Approaching Porth Wen (site of the old brick works)
Saturday, 28 March was a typically windy day on Anglesey, with strong southwesterlies. Nevertheless, many sea kayaking groups were out, making the most of the day’s conditions. On the West Coast at Trearddur Bay we met Roger Chandler, coaching on an advanced skills course in the lee shore “windward” conditions. On the North Coast we found Barry Shaw, coaching an introductory sea kayaking session for Sea Kayaking Anglesey. Further along the coast Mark Tozer and Helen Wilson were also sheltering from the wind for their Greenland Style Rolling Course. Finally, we also saw Manchester Canoe Club heading to the straits for a skills development fun day. This nicely illustrated how there is usually something for everyone to do sea kayaking along the Anglesey coastline.
Ed at Bull Bay with the Sea Kayaking Anglesey group in the background
One of our favourite options, on a day like this, is to paddle a returning linear route along the North Anglesey Coast. On this particular day we paddled from Porth Llechog, Bull Bay to Ynys Badrig, Middle Mouse and back again.
Ed with a container ship on the horizon
Often, when paddling or walking along the North Coast of Anglesey, you may see very large ships on an Anglesey landward heading. Their objective is to take on board a pilot, from the Anglesey port of Amlwch. These pilots then convey the ships safely onward to Liverpool. Amlwch has an amazing history as an industrious coastal community. It’s first major industrial activity was to facilitate the export of the copper ore from Parys Mountain. During the 18th and 19th centuries North East Anglesey was the location of the Worlds’ largest copper mines. Anglesey Mining plc intends to re-establish zinc, copper and lead mining at Parys Mountain, when the market price of these metals becomes more favourable.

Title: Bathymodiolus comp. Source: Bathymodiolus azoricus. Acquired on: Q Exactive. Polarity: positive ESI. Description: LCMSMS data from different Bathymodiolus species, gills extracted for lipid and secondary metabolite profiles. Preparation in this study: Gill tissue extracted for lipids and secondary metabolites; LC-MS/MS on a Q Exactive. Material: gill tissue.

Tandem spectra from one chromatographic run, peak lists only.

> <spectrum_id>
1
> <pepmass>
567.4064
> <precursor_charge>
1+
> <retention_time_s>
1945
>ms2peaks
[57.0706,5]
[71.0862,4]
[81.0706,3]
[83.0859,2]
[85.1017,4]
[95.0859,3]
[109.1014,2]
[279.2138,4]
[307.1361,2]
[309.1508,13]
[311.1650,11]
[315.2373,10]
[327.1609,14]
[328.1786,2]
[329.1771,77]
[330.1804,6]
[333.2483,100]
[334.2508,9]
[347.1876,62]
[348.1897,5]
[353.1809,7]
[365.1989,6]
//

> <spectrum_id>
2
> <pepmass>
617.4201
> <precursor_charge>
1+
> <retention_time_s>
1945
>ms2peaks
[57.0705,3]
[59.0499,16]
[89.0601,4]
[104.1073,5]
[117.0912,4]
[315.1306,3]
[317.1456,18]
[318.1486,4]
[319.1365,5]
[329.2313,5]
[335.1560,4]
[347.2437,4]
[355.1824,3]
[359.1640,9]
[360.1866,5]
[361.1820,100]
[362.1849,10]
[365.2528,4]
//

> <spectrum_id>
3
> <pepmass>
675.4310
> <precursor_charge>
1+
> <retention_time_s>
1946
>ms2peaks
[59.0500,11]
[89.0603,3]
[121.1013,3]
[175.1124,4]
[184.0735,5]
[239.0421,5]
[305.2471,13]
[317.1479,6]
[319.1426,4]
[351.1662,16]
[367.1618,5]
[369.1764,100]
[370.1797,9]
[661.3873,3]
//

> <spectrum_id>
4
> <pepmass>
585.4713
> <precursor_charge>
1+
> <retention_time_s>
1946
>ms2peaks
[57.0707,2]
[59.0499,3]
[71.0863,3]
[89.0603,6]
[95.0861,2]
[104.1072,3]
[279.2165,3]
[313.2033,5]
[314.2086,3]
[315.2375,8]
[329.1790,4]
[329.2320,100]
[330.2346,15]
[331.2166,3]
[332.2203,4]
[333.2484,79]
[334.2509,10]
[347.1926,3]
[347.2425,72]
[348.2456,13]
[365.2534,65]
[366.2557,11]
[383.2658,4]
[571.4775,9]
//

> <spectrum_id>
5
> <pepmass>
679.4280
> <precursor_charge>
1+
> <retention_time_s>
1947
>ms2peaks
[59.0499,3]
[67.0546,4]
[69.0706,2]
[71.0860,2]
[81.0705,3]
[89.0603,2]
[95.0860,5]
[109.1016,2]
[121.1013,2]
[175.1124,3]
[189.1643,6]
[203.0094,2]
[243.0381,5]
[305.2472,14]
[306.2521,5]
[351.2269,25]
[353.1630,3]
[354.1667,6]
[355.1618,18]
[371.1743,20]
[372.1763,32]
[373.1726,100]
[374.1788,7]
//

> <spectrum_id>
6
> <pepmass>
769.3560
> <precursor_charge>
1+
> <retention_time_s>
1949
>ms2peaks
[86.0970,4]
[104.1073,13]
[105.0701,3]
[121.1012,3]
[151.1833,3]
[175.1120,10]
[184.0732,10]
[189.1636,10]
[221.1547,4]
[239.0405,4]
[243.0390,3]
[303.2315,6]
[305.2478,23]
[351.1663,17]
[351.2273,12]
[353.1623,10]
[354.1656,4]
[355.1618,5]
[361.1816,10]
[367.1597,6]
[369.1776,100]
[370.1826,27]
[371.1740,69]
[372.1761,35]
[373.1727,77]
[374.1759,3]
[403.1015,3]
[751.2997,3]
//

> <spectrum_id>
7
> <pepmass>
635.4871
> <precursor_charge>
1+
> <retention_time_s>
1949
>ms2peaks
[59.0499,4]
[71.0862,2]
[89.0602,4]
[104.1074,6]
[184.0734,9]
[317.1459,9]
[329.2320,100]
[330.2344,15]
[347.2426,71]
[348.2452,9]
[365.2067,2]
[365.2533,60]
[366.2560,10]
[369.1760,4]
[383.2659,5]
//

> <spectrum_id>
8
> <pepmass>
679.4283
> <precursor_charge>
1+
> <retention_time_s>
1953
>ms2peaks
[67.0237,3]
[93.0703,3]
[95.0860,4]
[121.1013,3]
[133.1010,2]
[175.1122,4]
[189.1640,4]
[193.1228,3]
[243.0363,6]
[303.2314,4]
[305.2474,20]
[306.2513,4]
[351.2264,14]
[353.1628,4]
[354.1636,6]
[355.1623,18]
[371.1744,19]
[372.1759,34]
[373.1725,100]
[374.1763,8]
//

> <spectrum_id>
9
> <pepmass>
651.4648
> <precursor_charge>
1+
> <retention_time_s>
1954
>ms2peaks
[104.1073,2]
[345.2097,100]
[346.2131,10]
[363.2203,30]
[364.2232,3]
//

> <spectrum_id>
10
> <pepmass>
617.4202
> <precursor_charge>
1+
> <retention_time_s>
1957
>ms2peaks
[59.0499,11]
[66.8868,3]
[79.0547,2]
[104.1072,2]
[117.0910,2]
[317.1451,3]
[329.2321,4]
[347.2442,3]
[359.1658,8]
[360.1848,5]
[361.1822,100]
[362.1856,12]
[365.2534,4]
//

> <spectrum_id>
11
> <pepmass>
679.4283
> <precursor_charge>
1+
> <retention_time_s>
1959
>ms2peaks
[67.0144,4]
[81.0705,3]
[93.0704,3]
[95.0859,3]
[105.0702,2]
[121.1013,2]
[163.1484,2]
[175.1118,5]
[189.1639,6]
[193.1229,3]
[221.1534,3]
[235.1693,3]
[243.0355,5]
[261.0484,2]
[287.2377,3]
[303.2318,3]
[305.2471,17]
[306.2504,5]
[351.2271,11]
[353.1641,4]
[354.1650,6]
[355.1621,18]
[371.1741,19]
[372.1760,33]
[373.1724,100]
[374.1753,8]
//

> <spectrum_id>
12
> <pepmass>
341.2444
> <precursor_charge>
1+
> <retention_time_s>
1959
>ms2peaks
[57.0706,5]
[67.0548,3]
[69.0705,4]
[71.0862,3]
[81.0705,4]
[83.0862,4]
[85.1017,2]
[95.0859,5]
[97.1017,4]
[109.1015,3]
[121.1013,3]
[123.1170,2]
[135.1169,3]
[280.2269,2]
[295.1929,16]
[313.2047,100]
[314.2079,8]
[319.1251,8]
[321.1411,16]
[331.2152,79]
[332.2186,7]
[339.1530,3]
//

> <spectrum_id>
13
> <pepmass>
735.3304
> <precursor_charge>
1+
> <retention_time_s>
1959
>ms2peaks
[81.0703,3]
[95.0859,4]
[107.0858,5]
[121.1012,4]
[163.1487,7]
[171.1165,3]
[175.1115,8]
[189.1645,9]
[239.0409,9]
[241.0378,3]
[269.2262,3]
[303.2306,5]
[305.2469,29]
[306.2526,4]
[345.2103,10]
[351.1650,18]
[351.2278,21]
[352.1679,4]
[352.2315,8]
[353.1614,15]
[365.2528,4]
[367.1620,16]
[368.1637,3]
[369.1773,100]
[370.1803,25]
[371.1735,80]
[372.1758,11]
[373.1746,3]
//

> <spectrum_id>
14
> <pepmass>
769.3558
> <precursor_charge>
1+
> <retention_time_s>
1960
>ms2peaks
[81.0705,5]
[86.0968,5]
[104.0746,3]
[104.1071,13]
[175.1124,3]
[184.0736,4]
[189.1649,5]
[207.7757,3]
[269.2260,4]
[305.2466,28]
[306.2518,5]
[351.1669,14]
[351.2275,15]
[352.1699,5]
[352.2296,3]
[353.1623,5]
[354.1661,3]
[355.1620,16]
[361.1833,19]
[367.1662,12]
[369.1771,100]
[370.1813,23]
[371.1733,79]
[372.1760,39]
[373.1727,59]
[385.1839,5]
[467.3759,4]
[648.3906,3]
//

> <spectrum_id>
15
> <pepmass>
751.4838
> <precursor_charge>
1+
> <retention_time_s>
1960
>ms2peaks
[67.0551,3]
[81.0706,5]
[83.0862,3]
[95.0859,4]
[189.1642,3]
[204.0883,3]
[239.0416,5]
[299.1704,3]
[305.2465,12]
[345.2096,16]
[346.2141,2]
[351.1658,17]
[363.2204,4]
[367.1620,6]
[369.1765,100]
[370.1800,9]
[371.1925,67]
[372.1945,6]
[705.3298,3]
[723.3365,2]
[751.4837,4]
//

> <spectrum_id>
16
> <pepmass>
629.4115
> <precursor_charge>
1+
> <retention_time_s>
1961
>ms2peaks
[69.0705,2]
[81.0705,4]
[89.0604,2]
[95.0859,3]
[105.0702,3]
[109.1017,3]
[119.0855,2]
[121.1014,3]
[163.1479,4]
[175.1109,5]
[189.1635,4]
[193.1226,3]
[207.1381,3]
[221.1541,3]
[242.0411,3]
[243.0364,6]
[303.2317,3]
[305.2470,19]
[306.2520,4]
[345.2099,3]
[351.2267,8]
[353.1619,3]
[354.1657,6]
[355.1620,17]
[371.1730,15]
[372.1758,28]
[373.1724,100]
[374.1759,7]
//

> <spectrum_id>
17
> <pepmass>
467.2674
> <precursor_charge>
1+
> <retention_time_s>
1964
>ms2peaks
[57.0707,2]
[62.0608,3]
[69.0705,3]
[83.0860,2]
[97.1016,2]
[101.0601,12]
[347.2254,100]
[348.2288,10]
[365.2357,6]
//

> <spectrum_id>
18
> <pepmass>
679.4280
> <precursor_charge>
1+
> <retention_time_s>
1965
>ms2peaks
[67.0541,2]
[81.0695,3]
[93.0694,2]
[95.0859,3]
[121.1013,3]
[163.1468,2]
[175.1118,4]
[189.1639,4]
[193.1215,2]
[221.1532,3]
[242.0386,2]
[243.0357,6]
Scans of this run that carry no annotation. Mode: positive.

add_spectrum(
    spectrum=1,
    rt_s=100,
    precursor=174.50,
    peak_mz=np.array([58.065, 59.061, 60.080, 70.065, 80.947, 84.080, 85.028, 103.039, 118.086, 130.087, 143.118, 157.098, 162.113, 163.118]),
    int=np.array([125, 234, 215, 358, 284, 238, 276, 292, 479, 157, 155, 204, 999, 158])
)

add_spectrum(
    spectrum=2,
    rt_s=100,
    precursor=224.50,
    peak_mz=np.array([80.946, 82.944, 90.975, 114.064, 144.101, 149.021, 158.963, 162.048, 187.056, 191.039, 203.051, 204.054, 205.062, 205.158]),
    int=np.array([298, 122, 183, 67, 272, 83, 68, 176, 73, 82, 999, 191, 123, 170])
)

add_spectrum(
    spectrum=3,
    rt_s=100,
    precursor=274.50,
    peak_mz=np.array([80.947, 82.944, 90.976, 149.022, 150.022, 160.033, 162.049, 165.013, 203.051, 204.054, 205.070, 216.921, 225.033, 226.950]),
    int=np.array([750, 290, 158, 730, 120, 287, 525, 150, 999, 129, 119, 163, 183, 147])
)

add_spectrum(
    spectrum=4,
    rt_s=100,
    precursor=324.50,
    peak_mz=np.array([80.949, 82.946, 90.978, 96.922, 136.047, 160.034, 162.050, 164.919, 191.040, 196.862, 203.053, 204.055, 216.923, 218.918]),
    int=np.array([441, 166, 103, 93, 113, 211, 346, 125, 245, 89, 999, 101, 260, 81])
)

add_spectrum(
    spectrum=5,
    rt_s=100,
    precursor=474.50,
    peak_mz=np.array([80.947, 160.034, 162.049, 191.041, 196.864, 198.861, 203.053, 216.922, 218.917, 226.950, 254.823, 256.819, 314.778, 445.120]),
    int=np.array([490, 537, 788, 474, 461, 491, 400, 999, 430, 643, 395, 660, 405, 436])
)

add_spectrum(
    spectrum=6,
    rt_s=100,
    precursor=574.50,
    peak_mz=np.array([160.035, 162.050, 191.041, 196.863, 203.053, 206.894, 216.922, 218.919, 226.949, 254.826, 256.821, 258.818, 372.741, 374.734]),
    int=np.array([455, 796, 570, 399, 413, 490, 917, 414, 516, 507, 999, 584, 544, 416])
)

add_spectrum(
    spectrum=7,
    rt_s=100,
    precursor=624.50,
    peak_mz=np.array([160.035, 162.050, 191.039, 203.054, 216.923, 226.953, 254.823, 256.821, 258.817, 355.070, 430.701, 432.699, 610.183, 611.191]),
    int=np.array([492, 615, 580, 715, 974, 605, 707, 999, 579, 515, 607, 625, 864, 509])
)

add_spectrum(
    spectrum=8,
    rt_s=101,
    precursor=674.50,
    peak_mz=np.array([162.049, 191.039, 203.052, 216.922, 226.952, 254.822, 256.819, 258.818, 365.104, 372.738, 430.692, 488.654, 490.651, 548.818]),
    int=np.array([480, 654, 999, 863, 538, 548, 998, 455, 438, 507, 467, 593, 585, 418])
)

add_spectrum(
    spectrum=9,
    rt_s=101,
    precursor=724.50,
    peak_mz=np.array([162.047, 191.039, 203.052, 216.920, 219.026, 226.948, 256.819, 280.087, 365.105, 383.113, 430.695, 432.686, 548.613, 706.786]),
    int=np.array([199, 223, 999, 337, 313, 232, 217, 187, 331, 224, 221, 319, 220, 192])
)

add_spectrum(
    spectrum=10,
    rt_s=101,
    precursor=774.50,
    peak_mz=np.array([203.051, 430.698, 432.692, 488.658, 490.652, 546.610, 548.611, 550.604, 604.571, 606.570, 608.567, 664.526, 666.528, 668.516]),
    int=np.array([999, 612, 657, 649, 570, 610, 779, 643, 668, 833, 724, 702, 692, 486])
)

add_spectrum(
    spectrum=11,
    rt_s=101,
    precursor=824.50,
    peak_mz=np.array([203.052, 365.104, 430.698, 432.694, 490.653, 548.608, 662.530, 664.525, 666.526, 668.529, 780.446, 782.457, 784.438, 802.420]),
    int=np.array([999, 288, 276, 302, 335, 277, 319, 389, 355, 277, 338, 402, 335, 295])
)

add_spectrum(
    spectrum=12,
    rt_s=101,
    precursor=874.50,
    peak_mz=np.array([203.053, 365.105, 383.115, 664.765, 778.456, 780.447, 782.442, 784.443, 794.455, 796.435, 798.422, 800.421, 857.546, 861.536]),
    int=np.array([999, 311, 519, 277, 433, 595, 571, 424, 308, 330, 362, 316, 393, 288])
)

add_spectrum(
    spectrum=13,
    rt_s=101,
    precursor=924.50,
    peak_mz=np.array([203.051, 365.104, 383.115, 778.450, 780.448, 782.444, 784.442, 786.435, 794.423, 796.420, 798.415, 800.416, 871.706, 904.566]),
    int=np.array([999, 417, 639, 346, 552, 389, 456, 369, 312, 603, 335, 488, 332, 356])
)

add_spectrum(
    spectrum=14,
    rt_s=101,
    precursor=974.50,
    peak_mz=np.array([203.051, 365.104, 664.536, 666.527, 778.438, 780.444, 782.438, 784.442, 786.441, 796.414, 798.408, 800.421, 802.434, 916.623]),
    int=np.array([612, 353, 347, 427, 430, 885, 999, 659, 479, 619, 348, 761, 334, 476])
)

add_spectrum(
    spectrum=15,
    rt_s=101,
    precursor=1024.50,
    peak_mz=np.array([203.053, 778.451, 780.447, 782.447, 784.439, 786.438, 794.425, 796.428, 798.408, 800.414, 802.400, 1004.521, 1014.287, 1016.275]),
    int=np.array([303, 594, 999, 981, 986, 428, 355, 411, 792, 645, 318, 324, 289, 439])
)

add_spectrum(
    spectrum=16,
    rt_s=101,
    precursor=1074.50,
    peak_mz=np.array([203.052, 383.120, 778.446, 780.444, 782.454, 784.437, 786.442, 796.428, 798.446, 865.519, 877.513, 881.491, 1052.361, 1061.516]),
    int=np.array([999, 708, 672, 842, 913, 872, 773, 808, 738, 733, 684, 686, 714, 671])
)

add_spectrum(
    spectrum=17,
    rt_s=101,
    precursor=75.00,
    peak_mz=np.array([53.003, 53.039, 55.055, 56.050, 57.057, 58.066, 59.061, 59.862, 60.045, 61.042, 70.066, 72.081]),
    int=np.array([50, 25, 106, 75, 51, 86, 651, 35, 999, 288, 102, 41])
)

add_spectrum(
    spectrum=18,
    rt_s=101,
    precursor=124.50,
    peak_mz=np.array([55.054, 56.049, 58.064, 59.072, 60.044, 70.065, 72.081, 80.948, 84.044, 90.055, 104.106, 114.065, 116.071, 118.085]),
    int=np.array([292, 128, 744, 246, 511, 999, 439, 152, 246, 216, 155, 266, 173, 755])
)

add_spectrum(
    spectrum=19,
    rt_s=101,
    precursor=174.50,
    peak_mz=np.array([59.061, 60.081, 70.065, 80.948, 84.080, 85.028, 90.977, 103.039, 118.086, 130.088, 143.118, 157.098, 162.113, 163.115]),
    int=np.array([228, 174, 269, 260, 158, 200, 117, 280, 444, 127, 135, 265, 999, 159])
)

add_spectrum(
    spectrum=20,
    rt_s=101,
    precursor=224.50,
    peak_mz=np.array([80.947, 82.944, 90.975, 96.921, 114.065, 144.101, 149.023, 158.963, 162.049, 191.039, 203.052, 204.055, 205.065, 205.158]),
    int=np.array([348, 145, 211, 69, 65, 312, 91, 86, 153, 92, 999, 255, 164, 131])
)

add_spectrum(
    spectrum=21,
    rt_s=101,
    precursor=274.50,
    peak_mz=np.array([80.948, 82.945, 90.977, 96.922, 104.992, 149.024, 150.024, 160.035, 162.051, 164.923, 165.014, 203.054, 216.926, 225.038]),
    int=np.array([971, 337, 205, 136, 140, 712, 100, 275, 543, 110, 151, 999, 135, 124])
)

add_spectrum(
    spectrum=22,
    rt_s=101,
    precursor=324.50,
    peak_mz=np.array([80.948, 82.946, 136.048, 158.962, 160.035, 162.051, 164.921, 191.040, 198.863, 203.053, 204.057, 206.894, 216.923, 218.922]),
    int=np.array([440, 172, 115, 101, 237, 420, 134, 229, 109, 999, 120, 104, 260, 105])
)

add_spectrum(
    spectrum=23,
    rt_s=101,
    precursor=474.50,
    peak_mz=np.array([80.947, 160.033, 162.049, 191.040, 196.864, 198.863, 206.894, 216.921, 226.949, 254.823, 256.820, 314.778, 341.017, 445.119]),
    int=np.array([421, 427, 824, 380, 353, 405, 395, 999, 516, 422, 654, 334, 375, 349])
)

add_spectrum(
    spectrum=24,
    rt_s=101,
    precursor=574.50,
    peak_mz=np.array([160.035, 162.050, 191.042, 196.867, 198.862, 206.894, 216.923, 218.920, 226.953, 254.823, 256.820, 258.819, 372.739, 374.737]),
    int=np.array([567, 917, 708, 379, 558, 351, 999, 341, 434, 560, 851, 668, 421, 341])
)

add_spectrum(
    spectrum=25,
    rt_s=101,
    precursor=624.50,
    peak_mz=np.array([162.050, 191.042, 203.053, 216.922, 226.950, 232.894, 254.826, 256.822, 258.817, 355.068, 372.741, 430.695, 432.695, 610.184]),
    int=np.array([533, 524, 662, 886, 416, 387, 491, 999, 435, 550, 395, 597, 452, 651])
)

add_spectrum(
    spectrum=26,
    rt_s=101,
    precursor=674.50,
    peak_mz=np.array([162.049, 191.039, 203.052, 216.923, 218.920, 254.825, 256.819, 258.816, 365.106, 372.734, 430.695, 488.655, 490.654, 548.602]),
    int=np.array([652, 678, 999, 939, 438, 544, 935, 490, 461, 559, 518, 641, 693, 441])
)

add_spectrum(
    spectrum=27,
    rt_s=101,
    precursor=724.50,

Following the decline of the copper mining industry, a chemical factory, “The Octel” was built at Amlwch in 1953. The Octel’s purpose was to produce bromine and dibromoethane (DBE). Amlwch was chosen for this site as it has a plentiful supply of very clean, Gulf Stream warmed seawater and was well connected for export utilising the Anglesey Central Railway Line. Dibromoethane was an important constituent of anti-knocking agents needed to allow engines to efficiently use petroleum fuels. The introduction of unleaded petrol in the 1980’s reduced the demand for DBE, resulting in the eventual closure of “The Octel” at Amlwch in 2005.
Paul porpoise spotting
During our journey we encountered Harbour porpoises, Phocoena phocoena, at four locations along the coastline. Our encounters with porpoises are often at the turbulent waters caused by the strong tidal streams. These areas are productive feeding grounds, providing the porpoises with the ~6 kg of food they need each day. Porpoises feed mainly on cod, herring, pollock, mackerel, sardines, and whiting. The frequent sightings of porpoises along the coastline of North Wales is a good indicator of fish stocks.
Ynys Badrig, Middle Mouse
Paddling today were: Richard, Paul, Ed and Geth.